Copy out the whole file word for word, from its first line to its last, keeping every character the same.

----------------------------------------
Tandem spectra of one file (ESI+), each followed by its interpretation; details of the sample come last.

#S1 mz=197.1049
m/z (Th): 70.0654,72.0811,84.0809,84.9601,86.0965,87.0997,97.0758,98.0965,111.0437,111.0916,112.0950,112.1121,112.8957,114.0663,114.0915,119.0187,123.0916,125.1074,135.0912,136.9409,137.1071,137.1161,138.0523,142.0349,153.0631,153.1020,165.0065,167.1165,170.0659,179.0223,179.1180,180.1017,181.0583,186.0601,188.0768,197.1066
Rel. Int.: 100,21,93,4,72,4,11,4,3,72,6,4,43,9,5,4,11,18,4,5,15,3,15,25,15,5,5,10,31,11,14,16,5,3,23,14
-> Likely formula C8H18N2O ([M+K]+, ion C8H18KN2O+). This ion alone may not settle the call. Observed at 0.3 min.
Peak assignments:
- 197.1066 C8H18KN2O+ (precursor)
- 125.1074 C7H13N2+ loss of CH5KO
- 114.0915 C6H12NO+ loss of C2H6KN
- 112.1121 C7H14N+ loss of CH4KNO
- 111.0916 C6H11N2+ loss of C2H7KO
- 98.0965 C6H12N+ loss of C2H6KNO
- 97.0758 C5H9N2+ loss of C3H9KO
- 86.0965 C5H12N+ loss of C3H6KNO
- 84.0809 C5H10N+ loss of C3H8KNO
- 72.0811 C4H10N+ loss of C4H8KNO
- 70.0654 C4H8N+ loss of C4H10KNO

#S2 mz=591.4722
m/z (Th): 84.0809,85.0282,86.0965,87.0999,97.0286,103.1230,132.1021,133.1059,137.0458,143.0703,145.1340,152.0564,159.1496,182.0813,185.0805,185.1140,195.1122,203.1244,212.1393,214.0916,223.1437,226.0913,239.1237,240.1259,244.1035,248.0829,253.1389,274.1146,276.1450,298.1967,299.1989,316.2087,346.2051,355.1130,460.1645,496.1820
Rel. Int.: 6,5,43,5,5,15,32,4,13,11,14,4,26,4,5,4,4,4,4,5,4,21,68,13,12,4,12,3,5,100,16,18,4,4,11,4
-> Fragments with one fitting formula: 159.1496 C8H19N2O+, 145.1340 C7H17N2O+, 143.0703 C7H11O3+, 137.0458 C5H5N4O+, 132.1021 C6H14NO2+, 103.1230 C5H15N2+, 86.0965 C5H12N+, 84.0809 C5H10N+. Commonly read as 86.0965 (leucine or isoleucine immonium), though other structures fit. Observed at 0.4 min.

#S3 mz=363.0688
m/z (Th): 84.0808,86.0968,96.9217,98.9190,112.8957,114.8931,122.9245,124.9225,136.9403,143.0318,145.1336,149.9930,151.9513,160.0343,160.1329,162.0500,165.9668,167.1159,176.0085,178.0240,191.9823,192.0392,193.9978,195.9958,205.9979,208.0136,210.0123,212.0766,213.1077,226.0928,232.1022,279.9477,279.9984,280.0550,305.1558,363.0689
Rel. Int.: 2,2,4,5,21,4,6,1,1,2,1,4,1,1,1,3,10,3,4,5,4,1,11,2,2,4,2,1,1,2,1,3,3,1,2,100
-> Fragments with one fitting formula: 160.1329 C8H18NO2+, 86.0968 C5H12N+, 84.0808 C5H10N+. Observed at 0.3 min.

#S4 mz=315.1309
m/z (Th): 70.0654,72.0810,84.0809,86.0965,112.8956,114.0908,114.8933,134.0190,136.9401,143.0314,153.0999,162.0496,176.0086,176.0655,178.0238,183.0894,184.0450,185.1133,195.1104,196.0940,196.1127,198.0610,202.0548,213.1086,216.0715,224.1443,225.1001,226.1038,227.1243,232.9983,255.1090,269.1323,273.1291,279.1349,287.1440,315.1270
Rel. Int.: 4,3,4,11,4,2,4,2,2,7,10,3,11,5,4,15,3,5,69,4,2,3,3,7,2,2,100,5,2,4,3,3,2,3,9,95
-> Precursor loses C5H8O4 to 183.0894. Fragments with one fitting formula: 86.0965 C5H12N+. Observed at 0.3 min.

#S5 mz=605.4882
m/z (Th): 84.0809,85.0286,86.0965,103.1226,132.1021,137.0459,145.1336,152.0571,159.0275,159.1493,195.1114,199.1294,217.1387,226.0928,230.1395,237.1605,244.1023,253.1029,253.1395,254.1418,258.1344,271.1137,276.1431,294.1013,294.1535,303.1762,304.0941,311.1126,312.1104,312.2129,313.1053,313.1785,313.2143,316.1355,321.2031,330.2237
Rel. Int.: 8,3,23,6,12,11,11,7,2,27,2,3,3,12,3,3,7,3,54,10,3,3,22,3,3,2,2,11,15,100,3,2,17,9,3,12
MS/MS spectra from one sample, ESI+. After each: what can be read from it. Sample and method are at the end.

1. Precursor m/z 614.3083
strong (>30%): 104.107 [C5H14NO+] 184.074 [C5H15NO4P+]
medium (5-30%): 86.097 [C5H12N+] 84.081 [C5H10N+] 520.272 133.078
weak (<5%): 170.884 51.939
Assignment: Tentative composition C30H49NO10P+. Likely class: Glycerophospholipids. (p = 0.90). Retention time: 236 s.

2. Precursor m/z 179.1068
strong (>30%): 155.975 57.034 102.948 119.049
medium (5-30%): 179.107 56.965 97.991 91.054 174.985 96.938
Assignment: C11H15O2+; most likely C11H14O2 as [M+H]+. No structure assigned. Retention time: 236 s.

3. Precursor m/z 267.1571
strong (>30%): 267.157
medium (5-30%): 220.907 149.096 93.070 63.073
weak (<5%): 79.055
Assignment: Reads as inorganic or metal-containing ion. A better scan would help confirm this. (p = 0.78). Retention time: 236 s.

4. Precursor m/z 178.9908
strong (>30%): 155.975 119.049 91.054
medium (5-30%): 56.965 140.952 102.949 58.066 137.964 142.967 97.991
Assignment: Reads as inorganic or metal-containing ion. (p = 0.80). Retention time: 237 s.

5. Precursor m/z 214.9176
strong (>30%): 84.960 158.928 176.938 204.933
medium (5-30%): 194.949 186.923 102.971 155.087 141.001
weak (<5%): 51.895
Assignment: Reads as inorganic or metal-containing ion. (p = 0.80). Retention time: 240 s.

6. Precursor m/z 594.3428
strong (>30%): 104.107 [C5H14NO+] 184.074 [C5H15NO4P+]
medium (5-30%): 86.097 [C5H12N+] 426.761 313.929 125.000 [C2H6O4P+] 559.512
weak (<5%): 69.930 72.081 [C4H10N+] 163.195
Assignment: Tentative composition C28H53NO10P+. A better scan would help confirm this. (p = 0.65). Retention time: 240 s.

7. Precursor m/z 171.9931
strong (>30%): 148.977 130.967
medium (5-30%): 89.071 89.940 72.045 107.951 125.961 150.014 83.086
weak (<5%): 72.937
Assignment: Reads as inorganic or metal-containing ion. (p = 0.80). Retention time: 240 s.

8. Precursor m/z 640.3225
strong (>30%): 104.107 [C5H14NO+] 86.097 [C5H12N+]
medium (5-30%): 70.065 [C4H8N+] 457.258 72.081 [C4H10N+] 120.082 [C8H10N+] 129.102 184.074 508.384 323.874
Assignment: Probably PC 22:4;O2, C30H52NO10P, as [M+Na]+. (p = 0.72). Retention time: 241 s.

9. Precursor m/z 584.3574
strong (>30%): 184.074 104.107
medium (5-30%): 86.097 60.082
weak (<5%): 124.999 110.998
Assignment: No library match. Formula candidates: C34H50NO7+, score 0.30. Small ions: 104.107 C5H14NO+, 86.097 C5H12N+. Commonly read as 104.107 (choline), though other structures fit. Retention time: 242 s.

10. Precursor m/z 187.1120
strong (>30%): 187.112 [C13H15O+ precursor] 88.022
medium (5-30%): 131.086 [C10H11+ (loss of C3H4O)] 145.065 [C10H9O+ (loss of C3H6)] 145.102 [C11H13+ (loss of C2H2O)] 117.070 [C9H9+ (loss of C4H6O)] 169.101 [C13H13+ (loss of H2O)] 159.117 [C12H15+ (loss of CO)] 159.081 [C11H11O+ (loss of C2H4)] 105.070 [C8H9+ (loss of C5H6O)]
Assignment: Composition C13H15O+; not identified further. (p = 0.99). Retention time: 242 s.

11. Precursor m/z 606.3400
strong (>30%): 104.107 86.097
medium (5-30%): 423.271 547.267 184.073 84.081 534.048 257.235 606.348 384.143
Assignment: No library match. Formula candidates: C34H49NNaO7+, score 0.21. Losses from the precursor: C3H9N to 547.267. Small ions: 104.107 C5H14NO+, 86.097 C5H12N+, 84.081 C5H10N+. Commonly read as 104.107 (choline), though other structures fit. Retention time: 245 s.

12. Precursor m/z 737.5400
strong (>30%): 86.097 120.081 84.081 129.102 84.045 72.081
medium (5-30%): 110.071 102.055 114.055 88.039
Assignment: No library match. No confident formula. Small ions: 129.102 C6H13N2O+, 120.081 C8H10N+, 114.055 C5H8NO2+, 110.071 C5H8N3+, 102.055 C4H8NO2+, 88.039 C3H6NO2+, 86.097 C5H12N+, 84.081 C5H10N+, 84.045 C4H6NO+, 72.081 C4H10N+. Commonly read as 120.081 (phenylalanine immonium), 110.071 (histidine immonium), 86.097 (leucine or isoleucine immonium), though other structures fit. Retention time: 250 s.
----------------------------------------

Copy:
Tandem spectra of one file (ESI+), each followed by its interpretation; details of the sample come last.

#S1 mz=197.1049
m/z (Th): 70.0654,72.0811,84.0809,84.9601,86.0965,87.0997,97.0758,98.0965,111.0437,111.0916,112.0950,112.1121,112.8957,114.0663,114.0915,119.0187,123.0916,125.1074,135.0912,136.9409,137.1071,137.1161,138.0523,142.0349,153.0631,153.1020,165.0065,167.1165,170.0659,179.0223,179.1180,180.1017,181.0583,186.0601,188.0768,197.1066
Rel. Int.: 100,21,93,4,72,4,11,4,3,72,6,4,43,9,5,4,11,18,4,5,15,3,15,25,15,5,5,10,31,11,14,16,5,3,23,14
-> Likely formula C8H18N2O ([M+K]+, ion C8H18KN2O+). This ion alone may not settle the call. Observed at 0.3 min.
Peak assignments:
- 197.1066 C8H18KN2O+ (precursor)
- 125.1074 C7H13N2+ loss of CH5KO
- 114.0915 C6H12NO+ loss of C2H6KN
- 112.1121 C7H14N+ loss of CH4KNO
- 111.0916 C6H11N2+ loss of C2H7KO
- 98.0965 C6H12N+ loss of C2H6KNO
- 97.0758 C5H9N2+ loss of C3H9KO
- 86.0965 C5H12N+ loss of C3H6KNO
- 84.0809 C5H10N+ loss of C3H8KNO
- 72.0811 C4H10N+ loss of C4H8KNO
- 70.0654 C4H8N+ loss of C4H10KNO

#S2 mz=591.4722
m/z (Th): 84.0809,85.0282,86.0965,87.0999,97.0286,103.1230,132.1021,133.1059,137.0458,143.0703,145.1340,152.0564,159.1496,182.0813,185.0805,185.1140,195.1122,203.1244,212.1393,214.0916,223.1437,226.0913,239.1237,240.1259,244.1035,248.0829,253.1389,274.1146,276.1450,298.1967,299.1989,316.2087,346.2051,355.1130,460.1645,496.1820
Rel. Int.: 6,5,43,5,5,15,32,4,13,11,14,4,26,4,5,4,4,4,4,5,4,21,68,13,12,4,12,3,5,100,16,18,4,4,11,4
-> Fragments with one fitting formula: 159.1496 C8H19N2O+, 145.1340 C7H17N2O+, 143.0703 C7H11O3+, 137.0458 C5H5N4O+, 132.1021 C6H14NO2+, 103.1230 C5H15N2+, 86.0965 C5H12N+, 84.0809 C5H10N+. Commonly read as 86.0965 (leucine or isoleucine immonium), though other structures fit. Observed at 0.4 min.

#S3 mz=363.0688
m/z (Th): 84.0808,86.0968,96.9217,98.9190,112.8957,114.8931,122.9245,124.9225,136.9403,143.0318,145.1336,149.9930,151.9513,160.0343,160.1329,162.0500,165.9668,167.1159,176.0085,178.0240,191.9823,192.0392,193.9978,195.9958,205.9979,208.0136,210.0123,212.0766,213.1077,226.0928,232.1022,279.9477,279.9984,280.0550,305.1558,363.0689
Rel. Int.: 2,2,4,5,21,4,6,1,1,2,1,4,1,1,1,3,10,3,4,5,4,1,11,2,2,4,2,1,1,2,1,3,3,1,2,100
-> Fragments with one fitting formula: 160.1329 C8H18NO2+, 86.0968 C5H12N+, 84.0808 C5H10N+. Observed at 0.3 min.

#S4 mz=315.1309
m/z (Th): 70.0654,72.0810,84.0809,86.0965,112.8956,114.0908,114.8933,134.0190,136.9401,143.0314,153.0999,162.0496,176.0086,176.0655,178.0238,183.0894,184.0450,185.1133,195.1104,196.0940,196.1127,198.0610,202.0548,213.1086,216.0715,224.1443,225.1001,226.1038,227.1243,232.9983,255.1090,269.1323,273.1291,279.1349,287.1440,315.1270
Rel. Int.: 4,3,4,11,4,2,4,2,2,7,10,3,11,5,4,15,3,5,69,4,2,3,3,7,2,2,100,5,2,4,3,3,2,3,9,95
-> Precursor loses C5H8O4 to 183.0894. Fragments with one fitting formula: 86.0965 C5H12N+. Observed at 0.3 min.

#S5 mz=605.4882
m/z (Th): 84.0809,85.0286,86.0965,103.1226,132.1021,137.0459,145.1336,152.0571,159.0275,159.1493,195.1114,199.1294,217.1387,226.0928,230.1395,237.1605,244.1023,253.1029,253.1395,254.1418,258.1344,271.1137,276.1431,294.1013,294.1535,303.1762,304.0941,311.1126,312.1104,312.2129,313.1053,313.1785,313.2143,316.1355,321.2031,330.2237
Rel. Int.: 8,3,23,6,12,11,11,7,2,27,2,3,3,12,3,3,7,3,54,10,3,3,22,3,3,2,2,11,15,100,3,2,17,9,3,12
MS/MS spectra from one sample, ESI+. After each: what can be read from it. Sample and method are at the end.

1. Precursor m/z 614.3083
strong (>30%): 104.107 [C5H14NO+] 184.074 [C5H15NO4P+]
medium (5-30%): 86.097 [C5H12N+] 84.081 [C5H10N+] 520.272 133.078
weak (<5%): 170.884 51.939
Assignment: Tentative composition C30H49NO10P+. Likely class: Glycerophospholipids. (p = 0.90). Retention time: 236 s.

2. Precursor m/z 179.1068
strong (>30%): 155.975 57.034 102.948 119.049
medium (5-30%): 179.107 56.965 97.991 91.054 174.985 96.938
Assignment: C11H15O2+; most likely C11H14O2 as [M+H]+. No structure assigned. Retention time: 236 s.

3. Precursor m/z 267.1571
strong (>30%): 267.157
medium (5-30%): 220.907 149.096 93.070 63.073
weak (<5%): 79.055
Assignment: Reads as inorganic or metal-containing ion. A better scan would help confirm this. (p = 0.78). Retention time: 236 s.

4. Precursor m/z 178.9908
strong (>30%): 155.975 119.049 91.054
medium (5-30%): 56.965 140.952 102.949 58.066 137.964 142.967 97.991
Assignment: Reads as inorganic or metal-containing ion. (p = 0.80). Retention time: 237 s.

5. Precursor m/z 214.9176
strong (>30%): 84.960 158.928 176.938 204.933
medium (5-30%): 194.949 186.923 102.971 155.087 141.001
weak (<5%): 51.895
Assignment: Reads as inorganic or metal-containing ion. (p = 0.80). Retention time: 240 s.

6. Precursor m/z 594.3428
strong (>30%): 104.107 [C5H14NO+] 184.074 [C5H15NO4P+]
medium (5-30%): 86.097 [C5H12N+] 426.761 313.929 125.000 [C2H6O4P+] 559.512
weak (<5%): 69.930 72.081 [C4H10N+] 163.195
Assignment: Tentative composition C28H53NO10P+. A better scan would help confirm this. (p = 0.65). Retention time: 240 s.

7. Precursor m/z 171.9931
strong (>30%): 148.977 130.967
medium (5-30%): 89.071 89.940 72.045 107.951 125.961 150.014 83.086
weak (<5%): 72.937
Assignment: Reads as inorganic or metal-containing ion. (p = 0.80). Retention time: 240 s.

8. Precursor m/z 640.3225
strong (>30%): 104.107 [C5H14NO+] 86.097 [C5H12N+]
medium (5-30%): 70.065 [C4H8N+] 457.258 72.081 [C4H10N+] 120.082 [C8H10N+] 129.102 184.074 508.384 323.874
Assignment: Probably PC 22:4;O2, C30H52NO10P, as [M+Na]+. (p = 0.72). Retention time: 241 s.

9. Precursor m/z 584.3574
strong (>30%): 184.074 104.107
medium (5-30%): 86.097 60.082
weak (<5%): 124.999 110.998
Assignment: No library match. Formula candidates: C34H50NO7+, score 0.30. Small ions: 104.107 C5H14NO+, 86.097 C5H12N+. Commonly read as 104.107 (choline), though other structures fit. Retention time: 242 s.

10. Precursor m/z 187.1120
strong (>30%): 187.112 [C13H15O+ precursor] 88.022
medium (5-30%): 131.086 [C10H11+ (loss of C3H4O)] 145.065 [C10H9O+ (loss of C3H6)] 145.102 [C11H13+ (loss of C2H2O)] 117.070 [C9H9+ (loss of C4H6O)] 169.101 [C13H13+ (loss of H2O)] 159.117 [C12H15+ (loss of CO)] 159.081 [C11H11O+ (loss of C2H4)] 105.070 [C8H9+ (loss of C5H6O)]
Assignment: Composition C13H15O+; not identified further. (p = 0.99). Retention time: 242 s.

11. Precursor m/z 606.3400
strong (>30%): 104.107 86.097
medium (5-30%): 423.271 547.267 184.073 84.081 534.048 257.235 606.348 384.143
Assignment: No library match. Formula candidates: C34H49NNaO7+, score 0.21. Losses from the precursor: C3H9N to 547.267. Small ions: 104.107 C5H14NO+, 86.097 C5H12N+, 84.081 C5H10N+. Commonly read as 104.107 (choline), though other structures fit. Retention time: 245 s.

12. Precursor m/z 737.5400
strong (>30%): 86.097 120.081 84.081 129.102 84.045 72.081
medium (5-30%): 110.071 102.055 114.055 88.039
Assignment: No library match. No confident formula. Small ions: 129.102 C6H13N2O+, 120.081 C8H10N+, 114.055 C5H8NO2+, 110.071 C5H8N3+, 102.055 C4H8NO2+, 88.039 C3H6NO2+, 86.097 C5H12N+, 84.081 C5H10N+, 84.045 C4H6NO+, 72.081 C4H10N+. Commonly read as 120.081 (phenylalanine immonium), 110.071 (histidine immonium), 86.097 (leucine or isoleucine immonium), though other structures fit. Retention time: 250 s.